Iran-America antagonism reached an all-time high during the weekend following the attack on the American surveillance drone by Iran on June 20. Iran claimed that the drone was transgressing its airspace when it was shot down by a surface-to-air missile. Washington denied that the drone had entered Iranian airspace but felt relieved that there was no casualty. President Trump considered it a mistake and added that the attack might not have had Iran's top political leadership's approval. The hawks in the Trump administration were longing to launch military strikes against Iran and attended a series of meetings at the White House on Sunday (June 23). Though Trump opted against a military response, he nonetheless announced new round of sanctions against Iran.
The current phase of antagonism between Washington and Tehran began six weeks ago. A Norwegian cargo vessel and a Japanese oil tanker were hit by grenade at the Gulf of Oman. Washington lost no time in pointing finger at the Iranian Revolutionary Guards for the sabotage. The European leaders, though expressed dismay at the damage of the vessels in international water, sought credible evidence of the complicity of Iran's Revolutionary Guards. Japanese Prime Minister Abe was in Tehran on a mediation mission when the Japanese vessel came under attack. He downplayed the incident and sought tangible evidence about the perpetrators.
Tehran denied any involvement in the attacks on the foreign vessels and justified its rescue mission in the Straight of Hurmuz since it falls within Iran's boundary.
Mike Pompeo, Foreign Secretary and John Bolton, National Security Advisor made series of incendiary remarks alleging Iranian involvement in the incident. They urged tougher action against Iran and suggested US navy provide escort to commercial vessels passing through the Gulf of Oman. The Trump administration ordered deployment of 1,000 military personnel in the region to circumvent further Iranian provocation. In the meantime, Patrick Shanahan, the acting Defence Secretary resigned from his job creating a void in the Pentagon. Trump is likely to appoint a hawkish general to lead the Pentagon.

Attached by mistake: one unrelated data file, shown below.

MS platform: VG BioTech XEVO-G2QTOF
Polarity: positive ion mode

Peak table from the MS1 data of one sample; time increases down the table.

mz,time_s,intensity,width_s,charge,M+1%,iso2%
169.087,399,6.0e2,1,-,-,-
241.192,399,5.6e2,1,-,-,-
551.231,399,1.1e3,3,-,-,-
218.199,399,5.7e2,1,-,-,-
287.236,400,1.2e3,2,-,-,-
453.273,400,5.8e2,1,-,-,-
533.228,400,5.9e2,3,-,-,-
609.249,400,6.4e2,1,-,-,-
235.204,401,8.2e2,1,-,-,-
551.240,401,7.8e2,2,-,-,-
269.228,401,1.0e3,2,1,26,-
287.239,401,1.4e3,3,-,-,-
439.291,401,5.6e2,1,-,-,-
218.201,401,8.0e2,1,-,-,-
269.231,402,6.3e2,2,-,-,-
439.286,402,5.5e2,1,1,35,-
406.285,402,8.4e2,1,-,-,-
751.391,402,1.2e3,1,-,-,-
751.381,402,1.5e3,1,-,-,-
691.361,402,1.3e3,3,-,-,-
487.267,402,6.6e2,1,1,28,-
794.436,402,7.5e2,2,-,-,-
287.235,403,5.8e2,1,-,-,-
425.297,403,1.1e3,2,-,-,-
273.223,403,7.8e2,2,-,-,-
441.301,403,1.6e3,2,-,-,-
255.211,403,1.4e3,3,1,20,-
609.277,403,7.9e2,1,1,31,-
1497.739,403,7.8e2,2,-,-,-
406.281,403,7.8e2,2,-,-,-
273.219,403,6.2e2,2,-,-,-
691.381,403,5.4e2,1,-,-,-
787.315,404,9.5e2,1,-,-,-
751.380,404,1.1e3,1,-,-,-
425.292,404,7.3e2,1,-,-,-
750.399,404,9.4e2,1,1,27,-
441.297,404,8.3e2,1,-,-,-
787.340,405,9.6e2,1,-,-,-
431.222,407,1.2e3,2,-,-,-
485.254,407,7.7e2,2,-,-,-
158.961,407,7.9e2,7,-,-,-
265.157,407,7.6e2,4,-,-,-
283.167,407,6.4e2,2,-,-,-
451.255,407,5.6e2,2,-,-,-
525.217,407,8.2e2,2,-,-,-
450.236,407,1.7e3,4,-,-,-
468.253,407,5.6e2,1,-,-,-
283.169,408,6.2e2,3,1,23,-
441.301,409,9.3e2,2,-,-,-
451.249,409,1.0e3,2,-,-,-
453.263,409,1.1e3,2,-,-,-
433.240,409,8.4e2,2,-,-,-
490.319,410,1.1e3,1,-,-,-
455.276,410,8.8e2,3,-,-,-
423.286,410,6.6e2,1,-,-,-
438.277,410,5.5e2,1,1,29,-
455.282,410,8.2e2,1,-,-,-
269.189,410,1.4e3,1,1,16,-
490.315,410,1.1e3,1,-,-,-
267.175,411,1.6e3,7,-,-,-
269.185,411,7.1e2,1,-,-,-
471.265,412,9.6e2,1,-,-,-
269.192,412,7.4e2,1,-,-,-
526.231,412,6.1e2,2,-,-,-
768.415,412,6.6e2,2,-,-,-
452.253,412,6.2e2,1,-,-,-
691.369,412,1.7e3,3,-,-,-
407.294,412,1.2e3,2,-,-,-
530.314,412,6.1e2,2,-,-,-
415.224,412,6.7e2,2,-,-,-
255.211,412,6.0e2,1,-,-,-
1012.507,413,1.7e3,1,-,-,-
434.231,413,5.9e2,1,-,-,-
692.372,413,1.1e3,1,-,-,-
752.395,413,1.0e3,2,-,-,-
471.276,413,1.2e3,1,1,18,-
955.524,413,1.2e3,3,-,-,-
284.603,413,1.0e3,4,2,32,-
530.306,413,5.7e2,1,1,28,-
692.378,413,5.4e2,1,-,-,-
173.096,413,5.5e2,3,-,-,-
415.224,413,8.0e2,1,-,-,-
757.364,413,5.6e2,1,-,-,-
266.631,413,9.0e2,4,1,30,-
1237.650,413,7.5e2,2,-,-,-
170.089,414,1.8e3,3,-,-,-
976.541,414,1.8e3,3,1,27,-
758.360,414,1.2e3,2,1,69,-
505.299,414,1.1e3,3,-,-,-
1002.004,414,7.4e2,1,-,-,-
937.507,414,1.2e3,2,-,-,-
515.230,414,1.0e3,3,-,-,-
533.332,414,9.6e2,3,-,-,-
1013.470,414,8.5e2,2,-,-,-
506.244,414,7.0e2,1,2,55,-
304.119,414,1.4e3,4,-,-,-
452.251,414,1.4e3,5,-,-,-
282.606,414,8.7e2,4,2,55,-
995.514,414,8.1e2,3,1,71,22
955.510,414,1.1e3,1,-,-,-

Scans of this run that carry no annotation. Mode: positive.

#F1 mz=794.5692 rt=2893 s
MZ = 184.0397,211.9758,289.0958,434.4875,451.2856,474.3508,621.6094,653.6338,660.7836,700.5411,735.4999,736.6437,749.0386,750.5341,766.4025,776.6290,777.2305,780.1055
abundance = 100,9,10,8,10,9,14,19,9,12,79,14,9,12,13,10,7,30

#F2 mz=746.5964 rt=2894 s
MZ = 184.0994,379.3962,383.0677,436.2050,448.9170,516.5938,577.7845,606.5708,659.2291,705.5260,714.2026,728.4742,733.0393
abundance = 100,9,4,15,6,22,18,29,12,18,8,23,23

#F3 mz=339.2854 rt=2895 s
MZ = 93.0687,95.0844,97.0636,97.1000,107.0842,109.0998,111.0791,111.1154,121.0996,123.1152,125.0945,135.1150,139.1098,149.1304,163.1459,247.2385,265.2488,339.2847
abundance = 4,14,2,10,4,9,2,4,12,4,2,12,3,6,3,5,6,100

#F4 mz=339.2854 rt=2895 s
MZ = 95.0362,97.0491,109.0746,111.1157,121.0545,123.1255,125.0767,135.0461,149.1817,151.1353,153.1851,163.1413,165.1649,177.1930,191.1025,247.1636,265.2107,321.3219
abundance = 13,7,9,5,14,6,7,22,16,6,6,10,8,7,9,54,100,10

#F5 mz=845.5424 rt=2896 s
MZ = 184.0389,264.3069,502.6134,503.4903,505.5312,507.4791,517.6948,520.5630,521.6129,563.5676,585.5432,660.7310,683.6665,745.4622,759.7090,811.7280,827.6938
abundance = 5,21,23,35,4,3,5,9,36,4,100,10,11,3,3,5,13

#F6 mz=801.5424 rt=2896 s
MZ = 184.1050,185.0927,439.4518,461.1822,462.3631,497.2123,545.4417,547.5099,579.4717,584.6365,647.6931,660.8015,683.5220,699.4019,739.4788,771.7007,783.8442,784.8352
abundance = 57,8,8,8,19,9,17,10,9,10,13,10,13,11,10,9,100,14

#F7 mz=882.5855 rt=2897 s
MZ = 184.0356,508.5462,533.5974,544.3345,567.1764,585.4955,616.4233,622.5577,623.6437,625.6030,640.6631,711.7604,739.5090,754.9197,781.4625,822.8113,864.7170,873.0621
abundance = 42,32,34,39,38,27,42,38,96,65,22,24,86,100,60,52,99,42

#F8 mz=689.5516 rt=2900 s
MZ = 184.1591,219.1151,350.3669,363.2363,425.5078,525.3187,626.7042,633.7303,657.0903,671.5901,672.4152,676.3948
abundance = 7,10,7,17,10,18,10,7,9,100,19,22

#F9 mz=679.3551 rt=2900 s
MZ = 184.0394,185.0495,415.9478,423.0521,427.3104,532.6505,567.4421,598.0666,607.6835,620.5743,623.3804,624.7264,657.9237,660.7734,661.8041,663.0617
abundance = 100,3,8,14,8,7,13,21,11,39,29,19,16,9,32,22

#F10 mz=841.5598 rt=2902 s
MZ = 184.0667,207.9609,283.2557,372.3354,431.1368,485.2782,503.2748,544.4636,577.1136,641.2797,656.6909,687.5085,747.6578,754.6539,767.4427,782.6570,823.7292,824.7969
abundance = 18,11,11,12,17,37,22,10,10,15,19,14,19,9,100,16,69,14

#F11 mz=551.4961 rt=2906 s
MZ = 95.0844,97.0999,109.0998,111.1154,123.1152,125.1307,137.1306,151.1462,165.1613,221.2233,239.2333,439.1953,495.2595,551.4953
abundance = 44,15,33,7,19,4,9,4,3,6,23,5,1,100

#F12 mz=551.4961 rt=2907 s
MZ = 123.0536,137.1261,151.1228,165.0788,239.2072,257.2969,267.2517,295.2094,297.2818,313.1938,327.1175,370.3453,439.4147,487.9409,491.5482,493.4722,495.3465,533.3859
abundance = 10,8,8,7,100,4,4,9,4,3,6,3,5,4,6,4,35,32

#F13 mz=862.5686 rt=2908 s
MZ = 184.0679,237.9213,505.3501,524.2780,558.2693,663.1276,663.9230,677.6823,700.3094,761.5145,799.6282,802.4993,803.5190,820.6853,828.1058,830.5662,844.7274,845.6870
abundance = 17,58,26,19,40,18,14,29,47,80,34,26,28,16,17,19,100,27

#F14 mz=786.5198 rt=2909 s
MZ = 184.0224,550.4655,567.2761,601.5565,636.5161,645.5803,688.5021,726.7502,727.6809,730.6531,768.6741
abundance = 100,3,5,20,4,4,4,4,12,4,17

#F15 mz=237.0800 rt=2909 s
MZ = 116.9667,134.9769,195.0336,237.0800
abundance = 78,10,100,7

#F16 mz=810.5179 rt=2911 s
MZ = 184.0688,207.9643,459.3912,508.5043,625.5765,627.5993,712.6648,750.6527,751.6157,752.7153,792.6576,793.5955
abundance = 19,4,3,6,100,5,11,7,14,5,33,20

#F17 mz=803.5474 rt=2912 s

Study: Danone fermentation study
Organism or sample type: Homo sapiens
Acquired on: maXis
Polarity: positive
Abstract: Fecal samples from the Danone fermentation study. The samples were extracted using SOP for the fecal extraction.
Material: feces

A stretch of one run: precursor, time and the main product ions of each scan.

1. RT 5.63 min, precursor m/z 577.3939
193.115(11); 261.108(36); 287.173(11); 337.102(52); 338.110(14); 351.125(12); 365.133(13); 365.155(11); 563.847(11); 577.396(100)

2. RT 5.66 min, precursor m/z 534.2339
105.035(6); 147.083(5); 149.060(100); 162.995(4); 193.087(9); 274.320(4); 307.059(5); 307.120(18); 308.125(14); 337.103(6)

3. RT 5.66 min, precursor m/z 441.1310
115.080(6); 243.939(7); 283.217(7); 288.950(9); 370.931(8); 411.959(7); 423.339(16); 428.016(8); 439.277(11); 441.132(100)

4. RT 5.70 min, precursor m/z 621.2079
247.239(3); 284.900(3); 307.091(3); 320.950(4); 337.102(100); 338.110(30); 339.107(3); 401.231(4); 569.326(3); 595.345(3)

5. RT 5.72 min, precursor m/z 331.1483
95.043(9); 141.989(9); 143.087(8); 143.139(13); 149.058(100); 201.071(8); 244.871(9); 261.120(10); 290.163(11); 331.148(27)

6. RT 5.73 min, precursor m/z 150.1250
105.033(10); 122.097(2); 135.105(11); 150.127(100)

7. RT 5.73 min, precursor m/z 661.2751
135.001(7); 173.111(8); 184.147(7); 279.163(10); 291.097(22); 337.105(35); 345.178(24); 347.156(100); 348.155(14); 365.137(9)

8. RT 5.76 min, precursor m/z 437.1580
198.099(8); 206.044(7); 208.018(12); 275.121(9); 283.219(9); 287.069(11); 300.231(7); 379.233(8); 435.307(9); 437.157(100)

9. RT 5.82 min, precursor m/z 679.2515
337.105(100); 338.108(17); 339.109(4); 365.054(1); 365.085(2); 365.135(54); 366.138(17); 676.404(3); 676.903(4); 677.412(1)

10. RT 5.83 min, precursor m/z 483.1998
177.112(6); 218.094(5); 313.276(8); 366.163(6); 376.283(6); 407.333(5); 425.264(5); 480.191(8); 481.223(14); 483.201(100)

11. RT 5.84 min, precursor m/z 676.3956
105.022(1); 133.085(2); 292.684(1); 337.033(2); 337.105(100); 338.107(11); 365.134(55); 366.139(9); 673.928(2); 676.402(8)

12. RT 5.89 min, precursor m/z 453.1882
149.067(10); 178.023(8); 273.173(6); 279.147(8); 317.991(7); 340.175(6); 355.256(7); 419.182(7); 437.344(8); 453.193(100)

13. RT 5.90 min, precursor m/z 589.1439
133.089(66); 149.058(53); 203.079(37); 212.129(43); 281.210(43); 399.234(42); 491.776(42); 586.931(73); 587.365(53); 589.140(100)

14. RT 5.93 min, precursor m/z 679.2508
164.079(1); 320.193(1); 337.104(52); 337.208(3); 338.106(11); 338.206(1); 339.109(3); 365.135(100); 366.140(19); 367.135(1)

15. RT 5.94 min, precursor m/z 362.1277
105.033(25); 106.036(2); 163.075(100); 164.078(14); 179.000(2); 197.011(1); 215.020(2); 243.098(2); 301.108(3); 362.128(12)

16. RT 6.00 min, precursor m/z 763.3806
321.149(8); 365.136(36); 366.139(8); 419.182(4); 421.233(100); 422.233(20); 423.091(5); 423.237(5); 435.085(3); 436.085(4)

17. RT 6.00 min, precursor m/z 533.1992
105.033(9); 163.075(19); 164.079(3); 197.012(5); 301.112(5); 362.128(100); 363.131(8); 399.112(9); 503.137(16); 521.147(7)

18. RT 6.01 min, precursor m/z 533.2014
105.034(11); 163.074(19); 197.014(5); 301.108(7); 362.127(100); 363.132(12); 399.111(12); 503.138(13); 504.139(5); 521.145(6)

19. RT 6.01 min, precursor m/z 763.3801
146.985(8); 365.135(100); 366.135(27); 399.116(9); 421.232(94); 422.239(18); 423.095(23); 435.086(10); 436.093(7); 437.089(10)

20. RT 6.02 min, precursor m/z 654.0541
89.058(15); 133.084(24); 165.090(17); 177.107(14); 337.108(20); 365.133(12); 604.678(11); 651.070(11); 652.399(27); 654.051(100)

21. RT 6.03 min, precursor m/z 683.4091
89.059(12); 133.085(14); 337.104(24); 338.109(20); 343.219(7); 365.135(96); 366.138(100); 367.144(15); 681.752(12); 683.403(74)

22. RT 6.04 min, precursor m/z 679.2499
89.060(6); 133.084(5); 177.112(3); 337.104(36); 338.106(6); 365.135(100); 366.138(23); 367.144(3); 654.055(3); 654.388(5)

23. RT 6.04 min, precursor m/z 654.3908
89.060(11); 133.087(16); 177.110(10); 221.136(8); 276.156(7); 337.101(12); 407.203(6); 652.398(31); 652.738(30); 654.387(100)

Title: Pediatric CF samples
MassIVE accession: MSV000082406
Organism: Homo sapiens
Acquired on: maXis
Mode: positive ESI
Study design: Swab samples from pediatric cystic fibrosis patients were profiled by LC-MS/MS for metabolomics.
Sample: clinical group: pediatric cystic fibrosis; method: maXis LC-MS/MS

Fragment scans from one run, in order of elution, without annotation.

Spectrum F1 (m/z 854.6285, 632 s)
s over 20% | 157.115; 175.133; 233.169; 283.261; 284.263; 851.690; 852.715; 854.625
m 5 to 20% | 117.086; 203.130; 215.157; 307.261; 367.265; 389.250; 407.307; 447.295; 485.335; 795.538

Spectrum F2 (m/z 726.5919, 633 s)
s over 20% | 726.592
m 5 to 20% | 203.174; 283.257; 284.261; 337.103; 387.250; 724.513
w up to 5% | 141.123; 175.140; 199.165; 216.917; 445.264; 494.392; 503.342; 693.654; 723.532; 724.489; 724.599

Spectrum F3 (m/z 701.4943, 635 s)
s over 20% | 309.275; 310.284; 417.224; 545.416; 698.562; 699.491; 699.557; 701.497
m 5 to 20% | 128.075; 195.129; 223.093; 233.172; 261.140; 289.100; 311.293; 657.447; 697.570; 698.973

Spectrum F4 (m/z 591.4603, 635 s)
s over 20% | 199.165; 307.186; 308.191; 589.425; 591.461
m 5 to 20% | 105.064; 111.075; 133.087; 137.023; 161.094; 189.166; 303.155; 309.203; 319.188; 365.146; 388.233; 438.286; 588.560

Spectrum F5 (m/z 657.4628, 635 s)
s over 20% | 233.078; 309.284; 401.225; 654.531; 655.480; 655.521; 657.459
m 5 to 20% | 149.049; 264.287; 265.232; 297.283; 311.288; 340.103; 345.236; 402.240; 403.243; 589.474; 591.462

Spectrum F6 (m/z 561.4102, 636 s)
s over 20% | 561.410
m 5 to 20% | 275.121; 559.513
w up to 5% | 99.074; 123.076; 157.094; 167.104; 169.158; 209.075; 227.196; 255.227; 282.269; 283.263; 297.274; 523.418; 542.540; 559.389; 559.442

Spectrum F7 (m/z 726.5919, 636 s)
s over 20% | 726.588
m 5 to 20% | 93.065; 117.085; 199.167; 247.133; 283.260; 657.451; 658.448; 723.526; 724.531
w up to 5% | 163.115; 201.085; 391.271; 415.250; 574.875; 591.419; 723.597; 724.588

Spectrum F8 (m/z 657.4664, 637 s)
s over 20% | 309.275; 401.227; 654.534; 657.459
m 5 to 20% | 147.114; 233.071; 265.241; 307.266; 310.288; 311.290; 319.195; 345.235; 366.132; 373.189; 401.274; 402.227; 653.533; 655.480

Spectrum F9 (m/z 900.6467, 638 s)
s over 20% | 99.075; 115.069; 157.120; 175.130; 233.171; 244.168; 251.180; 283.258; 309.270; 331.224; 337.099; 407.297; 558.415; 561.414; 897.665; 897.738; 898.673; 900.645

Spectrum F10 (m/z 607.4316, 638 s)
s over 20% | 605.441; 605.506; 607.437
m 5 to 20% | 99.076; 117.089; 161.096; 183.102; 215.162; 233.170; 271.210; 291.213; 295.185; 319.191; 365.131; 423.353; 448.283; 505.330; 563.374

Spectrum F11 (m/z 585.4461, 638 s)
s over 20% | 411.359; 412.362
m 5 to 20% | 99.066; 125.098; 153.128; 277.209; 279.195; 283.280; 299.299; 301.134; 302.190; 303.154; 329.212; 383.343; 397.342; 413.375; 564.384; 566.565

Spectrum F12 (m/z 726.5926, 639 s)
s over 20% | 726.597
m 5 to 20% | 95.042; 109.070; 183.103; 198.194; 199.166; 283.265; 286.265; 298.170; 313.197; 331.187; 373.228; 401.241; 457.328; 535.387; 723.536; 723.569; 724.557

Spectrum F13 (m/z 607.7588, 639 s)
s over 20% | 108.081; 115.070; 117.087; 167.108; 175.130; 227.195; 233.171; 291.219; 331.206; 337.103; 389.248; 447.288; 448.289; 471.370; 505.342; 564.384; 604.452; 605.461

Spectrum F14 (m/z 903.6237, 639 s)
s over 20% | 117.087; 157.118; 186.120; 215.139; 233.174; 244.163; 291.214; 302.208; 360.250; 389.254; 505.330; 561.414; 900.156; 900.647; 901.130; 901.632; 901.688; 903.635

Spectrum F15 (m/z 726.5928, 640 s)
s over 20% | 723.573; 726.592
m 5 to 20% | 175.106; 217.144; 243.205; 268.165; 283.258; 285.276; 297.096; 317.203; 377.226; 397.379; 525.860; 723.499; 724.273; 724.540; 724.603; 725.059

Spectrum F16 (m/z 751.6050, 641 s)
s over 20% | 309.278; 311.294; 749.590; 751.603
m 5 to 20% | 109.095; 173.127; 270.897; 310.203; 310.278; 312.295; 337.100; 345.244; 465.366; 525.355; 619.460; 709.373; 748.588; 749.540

Both Pompeo and John Bolton have gone out on missions to the Gulf region and the Middle East to seek support on US action against Iran.
Iran-US antagonism dates back to 1979 when the people of Iran rose in uprising against the despotic rule of Reza Shah Pahlavi. As the mass uprising turned widespread and violent, Ayatollah Ruhullah Khomeini returned to Tehran and installed the Islamic Republic.
President Trump has chosen a belligerent policy towards Iran. In 2017 he withdrew from the Joint Comprehensive Plan of Action (JCPOA) popularly known as Iran Nuclear Deal. JCPOA was painstakingly negotiated by the United States and five other countries including Germany in 2015. The Obama administration spearheaded the negotiation and with the help of European allies successfully orchestrated an agreement restraining Iran from the pursuit of nuclear weapons. The deal was hailed internationally and the United Nations Security Council unanimously welcomed the agreement. The international economic sanction imposed on Iran was revoked and European countries especially France, Germany and Italy enthusiastically moved forward to invest in the infrastructure development in Iran. Israel was the only country that vehemently opposed the deal and termed the Iran nuclear deal a threat to peace in the region.